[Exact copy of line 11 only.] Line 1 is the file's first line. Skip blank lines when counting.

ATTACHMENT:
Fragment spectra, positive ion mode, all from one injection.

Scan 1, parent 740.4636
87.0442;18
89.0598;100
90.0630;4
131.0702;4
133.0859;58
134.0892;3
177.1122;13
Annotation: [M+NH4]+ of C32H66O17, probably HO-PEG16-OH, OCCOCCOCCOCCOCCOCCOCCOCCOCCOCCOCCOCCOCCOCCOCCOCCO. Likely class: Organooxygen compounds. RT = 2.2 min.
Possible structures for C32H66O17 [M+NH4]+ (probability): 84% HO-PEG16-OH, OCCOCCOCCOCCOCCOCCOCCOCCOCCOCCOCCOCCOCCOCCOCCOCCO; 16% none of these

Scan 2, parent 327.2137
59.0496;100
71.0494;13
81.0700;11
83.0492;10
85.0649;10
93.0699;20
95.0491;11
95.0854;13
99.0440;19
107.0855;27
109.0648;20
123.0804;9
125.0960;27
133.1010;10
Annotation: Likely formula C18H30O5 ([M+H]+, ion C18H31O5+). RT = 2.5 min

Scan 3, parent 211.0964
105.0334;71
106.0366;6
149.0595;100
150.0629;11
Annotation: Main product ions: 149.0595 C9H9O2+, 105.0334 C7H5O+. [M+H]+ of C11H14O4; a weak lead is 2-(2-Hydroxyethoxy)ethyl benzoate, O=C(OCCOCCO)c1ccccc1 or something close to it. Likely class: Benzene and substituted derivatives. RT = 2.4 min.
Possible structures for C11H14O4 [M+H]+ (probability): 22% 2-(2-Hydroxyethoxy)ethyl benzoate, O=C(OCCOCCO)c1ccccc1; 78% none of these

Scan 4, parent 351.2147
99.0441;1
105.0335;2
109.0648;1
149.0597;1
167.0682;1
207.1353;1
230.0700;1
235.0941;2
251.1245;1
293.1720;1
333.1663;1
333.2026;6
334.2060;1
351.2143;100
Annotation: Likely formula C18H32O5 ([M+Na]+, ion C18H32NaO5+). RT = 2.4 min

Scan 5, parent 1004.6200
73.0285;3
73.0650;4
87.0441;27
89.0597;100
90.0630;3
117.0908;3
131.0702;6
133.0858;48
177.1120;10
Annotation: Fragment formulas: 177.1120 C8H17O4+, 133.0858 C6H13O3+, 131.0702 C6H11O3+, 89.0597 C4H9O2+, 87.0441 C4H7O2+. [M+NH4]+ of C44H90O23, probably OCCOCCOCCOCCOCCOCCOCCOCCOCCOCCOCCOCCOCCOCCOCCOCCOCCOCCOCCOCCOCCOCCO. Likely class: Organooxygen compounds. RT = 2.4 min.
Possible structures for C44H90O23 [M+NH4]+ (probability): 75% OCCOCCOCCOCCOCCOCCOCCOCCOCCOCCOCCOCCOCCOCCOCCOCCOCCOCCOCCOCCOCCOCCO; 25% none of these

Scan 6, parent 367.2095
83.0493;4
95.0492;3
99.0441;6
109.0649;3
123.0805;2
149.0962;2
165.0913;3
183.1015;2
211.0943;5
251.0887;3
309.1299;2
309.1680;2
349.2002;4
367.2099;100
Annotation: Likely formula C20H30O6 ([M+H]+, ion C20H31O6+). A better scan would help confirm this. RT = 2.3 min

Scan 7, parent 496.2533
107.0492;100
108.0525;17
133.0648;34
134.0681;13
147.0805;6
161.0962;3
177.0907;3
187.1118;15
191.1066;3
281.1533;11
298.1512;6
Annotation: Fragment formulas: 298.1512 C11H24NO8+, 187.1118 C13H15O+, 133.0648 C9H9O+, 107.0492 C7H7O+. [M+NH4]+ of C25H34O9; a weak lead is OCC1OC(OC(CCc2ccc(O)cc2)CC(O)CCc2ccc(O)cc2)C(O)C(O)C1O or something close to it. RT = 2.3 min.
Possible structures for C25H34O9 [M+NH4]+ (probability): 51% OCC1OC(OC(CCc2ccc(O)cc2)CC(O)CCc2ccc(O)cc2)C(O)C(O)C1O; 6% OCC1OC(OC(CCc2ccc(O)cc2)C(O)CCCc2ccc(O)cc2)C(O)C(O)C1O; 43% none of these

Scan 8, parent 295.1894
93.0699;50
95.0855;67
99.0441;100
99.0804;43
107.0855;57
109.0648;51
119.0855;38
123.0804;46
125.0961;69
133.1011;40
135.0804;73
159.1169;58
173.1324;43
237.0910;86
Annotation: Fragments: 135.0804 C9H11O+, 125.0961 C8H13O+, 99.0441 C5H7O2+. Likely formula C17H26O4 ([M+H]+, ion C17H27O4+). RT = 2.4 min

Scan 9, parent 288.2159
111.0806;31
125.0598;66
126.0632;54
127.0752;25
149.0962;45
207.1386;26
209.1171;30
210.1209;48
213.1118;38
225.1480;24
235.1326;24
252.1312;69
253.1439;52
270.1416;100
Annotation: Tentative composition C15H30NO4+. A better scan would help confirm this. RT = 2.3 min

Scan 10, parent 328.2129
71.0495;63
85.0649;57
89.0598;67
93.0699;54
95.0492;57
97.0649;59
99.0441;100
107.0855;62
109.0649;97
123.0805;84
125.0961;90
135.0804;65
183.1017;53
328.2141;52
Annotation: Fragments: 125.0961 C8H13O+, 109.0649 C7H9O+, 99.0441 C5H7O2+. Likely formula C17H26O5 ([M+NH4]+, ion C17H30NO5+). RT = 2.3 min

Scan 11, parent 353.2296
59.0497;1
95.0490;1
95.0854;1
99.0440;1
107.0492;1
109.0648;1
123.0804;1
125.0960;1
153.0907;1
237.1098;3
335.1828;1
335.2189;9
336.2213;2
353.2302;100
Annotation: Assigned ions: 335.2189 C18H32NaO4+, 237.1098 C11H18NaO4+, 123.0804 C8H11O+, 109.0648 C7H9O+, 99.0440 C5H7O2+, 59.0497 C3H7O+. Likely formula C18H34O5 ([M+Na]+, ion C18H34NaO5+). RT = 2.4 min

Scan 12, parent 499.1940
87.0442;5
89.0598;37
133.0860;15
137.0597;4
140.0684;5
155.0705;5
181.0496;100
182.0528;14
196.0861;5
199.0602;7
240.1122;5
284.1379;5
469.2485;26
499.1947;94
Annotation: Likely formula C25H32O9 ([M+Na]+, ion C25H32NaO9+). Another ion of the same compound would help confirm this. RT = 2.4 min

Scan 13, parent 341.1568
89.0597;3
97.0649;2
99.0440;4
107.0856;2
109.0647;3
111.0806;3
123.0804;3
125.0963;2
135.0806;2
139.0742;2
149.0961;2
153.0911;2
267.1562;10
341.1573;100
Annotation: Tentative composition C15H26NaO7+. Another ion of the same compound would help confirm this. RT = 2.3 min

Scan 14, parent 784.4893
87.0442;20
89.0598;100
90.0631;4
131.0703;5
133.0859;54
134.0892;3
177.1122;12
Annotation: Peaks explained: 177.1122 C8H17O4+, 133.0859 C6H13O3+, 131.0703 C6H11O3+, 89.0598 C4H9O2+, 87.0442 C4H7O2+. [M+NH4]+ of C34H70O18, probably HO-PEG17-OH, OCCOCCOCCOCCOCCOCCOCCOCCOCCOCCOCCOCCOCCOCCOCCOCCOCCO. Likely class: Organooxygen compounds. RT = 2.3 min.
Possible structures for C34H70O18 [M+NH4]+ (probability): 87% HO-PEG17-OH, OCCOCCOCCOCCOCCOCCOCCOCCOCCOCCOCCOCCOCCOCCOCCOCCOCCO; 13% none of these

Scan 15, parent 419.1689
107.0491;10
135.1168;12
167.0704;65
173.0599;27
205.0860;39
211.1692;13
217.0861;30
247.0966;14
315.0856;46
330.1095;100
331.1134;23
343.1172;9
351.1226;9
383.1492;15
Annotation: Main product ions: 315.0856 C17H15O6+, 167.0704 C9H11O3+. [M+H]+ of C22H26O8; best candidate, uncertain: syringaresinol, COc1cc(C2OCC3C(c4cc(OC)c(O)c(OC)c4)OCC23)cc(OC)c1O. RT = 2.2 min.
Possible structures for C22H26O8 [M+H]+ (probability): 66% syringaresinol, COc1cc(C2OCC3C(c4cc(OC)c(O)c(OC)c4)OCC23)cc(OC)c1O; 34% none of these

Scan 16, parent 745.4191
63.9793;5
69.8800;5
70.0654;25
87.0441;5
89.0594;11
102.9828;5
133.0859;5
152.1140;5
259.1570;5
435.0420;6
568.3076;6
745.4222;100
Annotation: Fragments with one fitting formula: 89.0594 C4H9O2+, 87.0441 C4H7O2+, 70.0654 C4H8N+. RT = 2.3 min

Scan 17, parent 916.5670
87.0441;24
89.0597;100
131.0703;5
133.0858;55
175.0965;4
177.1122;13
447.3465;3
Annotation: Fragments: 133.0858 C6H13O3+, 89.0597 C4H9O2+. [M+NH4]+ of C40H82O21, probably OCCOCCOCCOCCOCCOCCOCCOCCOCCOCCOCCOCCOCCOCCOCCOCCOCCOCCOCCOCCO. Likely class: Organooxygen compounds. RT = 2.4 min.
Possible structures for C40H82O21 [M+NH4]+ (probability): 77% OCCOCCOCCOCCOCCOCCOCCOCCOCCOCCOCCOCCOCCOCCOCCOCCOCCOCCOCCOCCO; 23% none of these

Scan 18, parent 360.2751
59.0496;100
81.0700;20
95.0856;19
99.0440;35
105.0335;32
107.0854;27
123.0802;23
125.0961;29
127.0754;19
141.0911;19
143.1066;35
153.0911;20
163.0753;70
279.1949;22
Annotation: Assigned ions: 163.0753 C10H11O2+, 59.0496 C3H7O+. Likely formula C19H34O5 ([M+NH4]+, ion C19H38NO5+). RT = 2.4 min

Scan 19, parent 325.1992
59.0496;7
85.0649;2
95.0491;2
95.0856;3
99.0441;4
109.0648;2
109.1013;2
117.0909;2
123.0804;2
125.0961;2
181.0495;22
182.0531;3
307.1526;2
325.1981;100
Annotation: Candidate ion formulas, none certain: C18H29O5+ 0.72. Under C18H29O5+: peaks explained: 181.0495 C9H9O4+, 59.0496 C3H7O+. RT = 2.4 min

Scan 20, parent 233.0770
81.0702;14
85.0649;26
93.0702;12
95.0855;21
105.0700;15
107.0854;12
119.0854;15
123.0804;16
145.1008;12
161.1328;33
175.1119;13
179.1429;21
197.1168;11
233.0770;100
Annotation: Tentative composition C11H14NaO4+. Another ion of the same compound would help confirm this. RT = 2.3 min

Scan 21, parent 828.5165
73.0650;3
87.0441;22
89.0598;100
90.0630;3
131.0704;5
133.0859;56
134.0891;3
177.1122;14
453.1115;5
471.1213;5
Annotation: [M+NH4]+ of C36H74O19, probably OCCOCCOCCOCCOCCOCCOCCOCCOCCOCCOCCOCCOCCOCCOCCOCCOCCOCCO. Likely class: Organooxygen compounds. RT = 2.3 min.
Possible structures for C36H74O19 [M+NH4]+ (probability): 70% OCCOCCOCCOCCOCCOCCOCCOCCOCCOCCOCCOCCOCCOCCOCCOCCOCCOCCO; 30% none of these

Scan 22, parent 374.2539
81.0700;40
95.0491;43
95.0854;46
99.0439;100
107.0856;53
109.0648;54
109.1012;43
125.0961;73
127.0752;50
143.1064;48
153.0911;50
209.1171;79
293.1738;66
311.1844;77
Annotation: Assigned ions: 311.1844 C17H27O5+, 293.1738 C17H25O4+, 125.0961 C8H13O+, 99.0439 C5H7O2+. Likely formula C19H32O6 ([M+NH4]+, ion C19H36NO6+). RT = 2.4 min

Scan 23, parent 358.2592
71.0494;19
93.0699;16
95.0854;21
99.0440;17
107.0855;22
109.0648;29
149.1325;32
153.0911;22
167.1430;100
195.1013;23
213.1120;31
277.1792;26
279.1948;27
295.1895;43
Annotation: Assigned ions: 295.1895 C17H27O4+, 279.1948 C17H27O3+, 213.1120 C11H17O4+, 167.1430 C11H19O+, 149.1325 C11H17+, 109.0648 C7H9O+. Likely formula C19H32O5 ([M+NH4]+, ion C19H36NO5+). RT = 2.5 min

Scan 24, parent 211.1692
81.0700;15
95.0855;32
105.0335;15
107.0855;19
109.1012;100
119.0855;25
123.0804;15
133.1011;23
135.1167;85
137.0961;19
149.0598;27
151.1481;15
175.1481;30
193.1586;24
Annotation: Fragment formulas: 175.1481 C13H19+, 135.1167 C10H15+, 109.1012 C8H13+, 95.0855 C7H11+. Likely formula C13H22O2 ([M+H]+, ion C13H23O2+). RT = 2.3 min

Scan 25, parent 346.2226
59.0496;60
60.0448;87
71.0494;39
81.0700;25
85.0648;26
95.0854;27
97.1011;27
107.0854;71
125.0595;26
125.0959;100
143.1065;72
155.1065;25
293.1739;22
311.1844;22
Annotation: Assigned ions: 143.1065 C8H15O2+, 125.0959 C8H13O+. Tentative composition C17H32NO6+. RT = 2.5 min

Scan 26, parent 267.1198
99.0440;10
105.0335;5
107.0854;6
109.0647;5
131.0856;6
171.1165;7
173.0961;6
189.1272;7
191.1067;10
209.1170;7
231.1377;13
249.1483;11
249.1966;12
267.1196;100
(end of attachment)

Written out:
Possible structures for C32H66O17 [M+NH4]+ (probability): 84% HO-PEG16-OH, OCCOCCOCCOCCOCCOCCOCCOCCOCCOCCOCCOCCOCCOCCOCCOCCO; 16% none of these